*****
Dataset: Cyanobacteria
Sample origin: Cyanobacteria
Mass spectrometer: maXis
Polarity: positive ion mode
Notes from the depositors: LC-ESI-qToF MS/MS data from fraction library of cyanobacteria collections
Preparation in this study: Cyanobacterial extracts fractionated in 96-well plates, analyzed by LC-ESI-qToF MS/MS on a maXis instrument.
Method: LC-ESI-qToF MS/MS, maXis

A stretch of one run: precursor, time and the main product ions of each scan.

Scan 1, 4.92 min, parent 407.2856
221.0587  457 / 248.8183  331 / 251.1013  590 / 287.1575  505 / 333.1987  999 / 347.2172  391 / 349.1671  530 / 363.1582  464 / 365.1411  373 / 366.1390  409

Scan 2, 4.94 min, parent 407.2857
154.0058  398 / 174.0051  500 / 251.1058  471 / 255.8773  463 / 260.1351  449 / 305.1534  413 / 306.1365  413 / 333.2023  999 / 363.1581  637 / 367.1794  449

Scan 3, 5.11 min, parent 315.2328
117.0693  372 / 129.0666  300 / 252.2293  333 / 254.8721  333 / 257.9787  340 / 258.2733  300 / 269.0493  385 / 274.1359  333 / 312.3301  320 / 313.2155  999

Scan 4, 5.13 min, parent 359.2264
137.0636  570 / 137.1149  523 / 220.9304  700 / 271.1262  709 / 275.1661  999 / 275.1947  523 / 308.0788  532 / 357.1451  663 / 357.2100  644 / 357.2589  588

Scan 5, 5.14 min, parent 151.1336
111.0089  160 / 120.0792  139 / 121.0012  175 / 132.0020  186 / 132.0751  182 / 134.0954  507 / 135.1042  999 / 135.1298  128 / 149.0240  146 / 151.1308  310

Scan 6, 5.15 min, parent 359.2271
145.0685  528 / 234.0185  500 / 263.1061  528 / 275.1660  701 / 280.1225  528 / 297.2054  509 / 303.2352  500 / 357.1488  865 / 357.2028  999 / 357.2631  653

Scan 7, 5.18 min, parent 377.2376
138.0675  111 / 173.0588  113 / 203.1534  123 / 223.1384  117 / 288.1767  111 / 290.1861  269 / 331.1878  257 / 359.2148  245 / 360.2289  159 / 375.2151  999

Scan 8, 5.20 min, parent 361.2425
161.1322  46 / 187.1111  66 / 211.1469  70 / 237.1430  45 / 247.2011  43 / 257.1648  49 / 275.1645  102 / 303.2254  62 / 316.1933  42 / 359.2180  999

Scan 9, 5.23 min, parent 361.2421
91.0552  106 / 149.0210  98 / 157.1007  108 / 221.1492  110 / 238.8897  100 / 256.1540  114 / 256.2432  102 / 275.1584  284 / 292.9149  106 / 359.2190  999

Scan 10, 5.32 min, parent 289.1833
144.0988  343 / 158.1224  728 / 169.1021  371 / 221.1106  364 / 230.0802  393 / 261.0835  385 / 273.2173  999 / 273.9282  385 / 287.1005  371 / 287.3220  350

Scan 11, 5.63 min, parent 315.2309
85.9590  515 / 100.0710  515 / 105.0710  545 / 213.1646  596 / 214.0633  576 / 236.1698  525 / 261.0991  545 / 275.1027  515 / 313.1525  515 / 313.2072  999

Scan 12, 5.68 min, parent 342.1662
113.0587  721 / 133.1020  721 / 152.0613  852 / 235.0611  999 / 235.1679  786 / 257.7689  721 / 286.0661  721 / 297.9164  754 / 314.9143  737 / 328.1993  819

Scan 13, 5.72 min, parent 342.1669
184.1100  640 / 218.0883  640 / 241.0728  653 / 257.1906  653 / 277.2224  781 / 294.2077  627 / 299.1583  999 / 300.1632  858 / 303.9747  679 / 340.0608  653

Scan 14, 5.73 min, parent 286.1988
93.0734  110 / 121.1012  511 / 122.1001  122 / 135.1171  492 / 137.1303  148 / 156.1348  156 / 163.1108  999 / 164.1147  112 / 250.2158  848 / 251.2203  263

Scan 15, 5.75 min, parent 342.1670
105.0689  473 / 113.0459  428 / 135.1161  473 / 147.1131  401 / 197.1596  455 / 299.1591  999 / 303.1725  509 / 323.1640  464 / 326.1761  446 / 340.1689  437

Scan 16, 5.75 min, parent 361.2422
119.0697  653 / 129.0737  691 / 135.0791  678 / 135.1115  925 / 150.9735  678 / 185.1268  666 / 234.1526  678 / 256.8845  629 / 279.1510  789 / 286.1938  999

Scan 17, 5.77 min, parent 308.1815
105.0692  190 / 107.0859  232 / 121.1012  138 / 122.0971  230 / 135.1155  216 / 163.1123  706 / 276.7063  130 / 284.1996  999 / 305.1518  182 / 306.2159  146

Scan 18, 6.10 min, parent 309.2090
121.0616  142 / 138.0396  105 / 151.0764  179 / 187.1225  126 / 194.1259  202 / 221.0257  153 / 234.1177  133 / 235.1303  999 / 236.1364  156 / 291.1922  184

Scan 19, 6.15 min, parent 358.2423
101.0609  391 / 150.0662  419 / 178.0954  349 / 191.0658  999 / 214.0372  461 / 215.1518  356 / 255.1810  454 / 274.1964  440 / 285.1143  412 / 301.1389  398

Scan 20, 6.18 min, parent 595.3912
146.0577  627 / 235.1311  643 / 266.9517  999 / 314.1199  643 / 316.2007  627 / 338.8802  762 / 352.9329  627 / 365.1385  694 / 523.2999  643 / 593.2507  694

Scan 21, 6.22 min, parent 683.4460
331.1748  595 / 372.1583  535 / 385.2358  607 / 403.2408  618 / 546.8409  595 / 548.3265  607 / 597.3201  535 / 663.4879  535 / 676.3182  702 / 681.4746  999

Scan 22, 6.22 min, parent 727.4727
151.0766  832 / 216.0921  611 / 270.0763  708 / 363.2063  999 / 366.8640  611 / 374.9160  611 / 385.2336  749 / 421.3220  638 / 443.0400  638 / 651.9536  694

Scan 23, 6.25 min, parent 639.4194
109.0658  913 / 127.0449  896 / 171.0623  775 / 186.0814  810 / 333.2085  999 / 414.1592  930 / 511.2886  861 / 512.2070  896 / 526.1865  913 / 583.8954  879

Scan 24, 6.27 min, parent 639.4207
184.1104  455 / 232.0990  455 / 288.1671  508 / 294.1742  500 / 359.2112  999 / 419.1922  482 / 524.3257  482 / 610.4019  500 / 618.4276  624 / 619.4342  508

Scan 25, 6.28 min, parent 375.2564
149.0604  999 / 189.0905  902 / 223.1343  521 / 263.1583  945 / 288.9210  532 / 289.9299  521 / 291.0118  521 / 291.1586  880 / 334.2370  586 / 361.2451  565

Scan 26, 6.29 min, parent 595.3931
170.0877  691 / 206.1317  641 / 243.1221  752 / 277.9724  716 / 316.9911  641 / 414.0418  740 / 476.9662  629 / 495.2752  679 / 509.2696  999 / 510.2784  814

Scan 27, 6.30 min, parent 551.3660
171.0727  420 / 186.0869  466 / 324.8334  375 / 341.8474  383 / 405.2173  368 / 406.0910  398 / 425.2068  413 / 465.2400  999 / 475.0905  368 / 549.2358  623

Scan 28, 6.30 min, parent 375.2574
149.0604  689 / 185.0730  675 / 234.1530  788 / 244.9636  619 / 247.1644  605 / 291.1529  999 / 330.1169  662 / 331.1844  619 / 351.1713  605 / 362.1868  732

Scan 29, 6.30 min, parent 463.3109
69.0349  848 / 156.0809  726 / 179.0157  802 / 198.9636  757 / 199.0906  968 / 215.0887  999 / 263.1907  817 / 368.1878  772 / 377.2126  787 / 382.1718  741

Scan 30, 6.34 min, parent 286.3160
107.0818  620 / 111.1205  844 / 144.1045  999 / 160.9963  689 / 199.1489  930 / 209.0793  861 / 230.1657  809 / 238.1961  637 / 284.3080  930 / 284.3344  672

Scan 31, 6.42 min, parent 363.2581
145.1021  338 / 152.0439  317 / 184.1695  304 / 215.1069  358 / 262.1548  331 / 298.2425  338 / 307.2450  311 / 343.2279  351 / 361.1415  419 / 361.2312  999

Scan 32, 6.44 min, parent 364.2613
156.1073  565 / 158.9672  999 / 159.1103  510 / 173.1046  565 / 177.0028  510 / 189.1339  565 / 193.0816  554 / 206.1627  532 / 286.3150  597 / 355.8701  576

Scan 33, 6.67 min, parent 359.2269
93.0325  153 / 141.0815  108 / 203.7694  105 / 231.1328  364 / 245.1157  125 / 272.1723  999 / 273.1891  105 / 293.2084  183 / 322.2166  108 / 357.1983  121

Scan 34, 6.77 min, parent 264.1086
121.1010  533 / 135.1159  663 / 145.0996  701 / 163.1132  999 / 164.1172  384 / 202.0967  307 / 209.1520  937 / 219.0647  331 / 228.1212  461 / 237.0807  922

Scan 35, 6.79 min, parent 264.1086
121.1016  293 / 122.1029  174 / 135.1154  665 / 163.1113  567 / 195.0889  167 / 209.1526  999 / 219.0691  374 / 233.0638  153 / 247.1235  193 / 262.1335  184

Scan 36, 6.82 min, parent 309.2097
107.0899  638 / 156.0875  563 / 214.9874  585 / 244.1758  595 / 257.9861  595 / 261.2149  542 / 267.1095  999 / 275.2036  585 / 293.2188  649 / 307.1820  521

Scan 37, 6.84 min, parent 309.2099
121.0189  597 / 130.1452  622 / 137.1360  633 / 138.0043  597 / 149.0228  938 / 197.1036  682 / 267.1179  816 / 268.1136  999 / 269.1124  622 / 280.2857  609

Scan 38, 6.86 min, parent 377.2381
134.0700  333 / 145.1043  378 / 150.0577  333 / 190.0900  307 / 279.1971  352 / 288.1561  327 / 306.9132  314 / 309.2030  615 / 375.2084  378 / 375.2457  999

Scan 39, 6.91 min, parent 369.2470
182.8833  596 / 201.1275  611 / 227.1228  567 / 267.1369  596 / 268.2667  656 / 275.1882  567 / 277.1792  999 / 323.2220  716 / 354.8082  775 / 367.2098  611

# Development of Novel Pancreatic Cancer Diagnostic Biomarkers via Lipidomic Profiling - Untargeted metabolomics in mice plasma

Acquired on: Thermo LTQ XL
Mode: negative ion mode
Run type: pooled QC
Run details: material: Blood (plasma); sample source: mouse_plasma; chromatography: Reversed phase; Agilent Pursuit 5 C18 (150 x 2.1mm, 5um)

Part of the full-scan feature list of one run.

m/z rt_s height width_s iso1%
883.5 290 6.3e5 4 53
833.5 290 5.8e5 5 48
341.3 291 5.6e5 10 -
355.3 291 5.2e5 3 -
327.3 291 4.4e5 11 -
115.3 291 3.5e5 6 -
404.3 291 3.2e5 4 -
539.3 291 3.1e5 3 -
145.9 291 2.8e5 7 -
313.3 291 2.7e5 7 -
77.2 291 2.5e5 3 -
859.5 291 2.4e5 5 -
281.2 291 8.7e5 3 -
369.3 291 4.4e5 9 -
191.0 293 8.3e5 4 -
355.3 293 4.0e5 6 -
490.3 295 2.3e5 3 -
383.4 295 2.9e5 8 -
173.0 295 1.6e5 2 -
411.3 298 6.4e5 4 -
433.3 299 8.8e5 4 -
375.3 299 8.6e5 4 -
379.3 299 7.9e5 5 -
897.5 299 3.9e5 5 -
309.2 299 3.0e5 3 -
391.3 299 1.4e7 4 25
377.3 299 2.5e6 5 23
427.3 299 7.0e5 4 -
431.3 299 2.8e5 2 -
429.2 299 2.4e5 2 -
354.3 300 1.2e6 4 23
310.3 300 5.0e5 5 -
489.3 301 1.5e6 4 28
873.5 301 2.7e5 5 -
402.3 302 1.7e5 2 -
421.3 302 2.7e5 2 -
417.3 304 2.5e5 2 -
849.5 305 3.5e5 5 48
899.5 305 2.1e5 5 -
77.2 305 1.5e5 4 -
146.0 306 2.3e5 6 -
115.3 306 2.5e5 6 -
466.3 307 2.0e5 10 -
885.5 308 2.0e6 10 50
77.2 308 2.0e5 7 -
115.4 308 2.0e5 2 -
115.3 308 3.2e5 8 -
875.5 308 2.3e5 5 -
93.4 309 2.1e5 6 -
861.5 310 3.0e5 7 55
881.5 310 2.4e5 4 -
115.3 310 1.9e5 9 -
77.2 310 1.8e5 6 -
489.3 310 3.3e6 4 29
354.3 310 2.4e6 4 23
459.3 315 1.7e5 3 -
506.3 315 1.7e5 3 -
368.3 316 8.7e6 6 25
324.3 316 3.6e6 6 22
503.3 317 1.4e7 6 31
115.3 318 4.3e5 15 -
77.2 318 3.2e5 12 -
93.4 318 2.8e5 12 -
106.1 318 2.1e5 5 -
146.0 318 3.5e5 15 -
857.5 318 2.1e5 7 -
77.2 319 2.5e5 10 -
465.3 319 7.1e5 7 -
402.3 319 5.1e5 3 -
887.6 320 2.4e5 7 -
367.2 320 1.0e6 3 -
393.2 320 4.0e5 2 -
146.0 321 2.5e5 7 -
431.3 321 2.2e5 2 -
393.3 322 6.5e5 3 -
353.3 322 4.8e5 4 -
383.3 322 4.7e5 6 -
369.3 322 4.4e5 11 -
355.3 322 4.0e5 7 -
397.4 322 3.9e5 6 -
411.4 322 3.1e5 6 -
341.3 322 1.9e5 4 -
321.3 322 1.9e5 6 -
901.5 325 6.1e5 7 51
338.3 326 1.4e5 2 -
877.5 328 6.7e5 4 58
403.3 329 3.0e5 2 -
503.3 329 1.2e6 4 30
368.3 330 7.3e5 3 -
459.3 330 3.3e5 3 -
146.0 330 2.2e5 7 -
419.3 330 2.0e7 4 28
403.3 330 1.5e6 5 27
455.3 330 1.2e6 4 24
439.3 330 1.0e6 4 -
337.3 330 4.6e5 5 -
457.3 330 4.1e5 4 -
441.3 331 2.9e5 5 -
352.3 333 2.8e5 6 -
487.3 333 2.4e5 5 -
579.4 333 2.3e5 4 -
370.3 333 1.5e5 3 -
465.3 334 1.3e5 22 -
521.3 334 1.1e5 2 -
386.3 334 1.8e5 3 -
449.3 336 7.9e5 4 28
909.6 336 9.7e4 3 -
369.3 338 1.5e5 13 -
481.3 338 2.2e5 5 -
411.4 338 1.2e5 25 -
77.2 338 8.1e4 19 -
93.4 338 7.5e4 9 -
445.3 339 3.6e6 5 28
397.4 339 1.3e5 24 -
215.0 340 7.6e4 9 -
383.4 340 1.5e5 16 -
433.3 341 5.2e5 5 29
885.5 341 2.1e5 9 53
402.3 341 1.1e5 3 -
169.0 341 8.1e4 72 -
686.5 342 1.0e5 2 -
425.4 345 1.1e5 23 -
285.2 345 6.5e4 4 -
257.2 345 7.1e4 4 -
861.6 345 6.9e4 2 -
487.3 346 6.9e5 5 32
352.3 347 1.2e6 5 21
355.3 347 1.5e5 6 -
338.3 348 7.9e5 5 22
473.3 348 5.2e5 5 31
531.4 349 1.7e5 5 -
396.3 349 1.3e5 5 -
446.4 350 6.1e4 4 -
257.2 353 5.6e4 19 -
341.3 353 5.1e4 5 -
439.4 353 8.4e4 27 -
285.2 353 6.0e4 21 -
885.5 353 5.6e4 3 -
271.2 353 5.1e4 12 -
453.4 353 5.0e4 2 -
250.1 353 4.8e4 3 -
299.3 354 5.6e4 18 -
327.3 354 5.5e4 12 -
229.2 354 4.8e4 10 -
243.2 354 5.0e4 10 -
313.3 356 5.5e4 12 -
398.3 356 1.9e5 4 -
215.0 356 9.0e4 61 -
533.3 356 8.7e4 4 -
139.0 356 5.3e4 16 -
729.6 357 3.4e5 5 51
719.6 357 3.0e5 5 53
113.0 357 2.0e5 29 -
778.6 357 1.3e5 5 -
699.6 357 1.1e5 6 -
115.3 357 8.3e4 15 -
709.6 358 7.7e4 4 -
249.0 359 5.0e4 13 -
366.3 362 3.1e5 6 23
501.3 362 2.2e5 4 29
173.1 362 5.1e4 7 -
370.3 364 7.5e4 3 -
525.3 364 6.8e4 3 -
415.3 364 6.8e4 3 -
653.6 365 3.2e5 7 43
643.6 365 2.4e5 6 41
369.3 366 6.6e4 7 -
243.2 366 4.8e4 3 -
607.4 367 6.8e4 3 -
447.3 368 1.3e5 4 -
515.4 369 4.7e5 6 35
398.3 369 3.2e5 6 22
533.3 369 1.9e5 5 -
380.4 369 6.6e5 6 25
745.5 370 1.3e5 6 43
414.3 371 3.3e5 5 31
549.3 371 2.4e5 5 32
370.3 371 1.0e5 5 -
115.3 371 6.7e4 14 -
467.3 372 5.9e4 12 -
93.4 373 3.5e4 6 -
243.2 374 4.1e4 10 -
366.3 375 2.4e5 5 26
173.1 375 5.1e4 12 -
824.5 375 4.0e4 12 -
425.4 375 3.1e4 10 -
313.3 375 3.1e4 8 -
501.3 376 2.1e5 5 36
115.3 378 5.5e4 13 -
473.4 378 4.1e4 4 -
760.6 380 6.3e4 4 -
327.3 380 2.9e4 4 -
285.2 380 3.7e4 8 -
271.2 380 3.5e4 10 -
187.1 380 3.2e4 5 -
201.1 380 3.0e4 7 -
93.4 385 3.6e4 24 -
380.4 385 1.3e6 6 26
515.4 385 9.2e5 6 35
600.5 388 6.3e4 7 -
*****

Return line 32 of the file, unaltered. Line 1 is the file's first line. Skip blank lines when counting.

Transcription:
113.0587  721 / 133.1020  721 / 152.0613  852 / 235.0611  999 / 235.1679  786 / 257.7689  721 / 286.0661  721 / 297.9164  754 / 314.9143  737 / 328.1993  819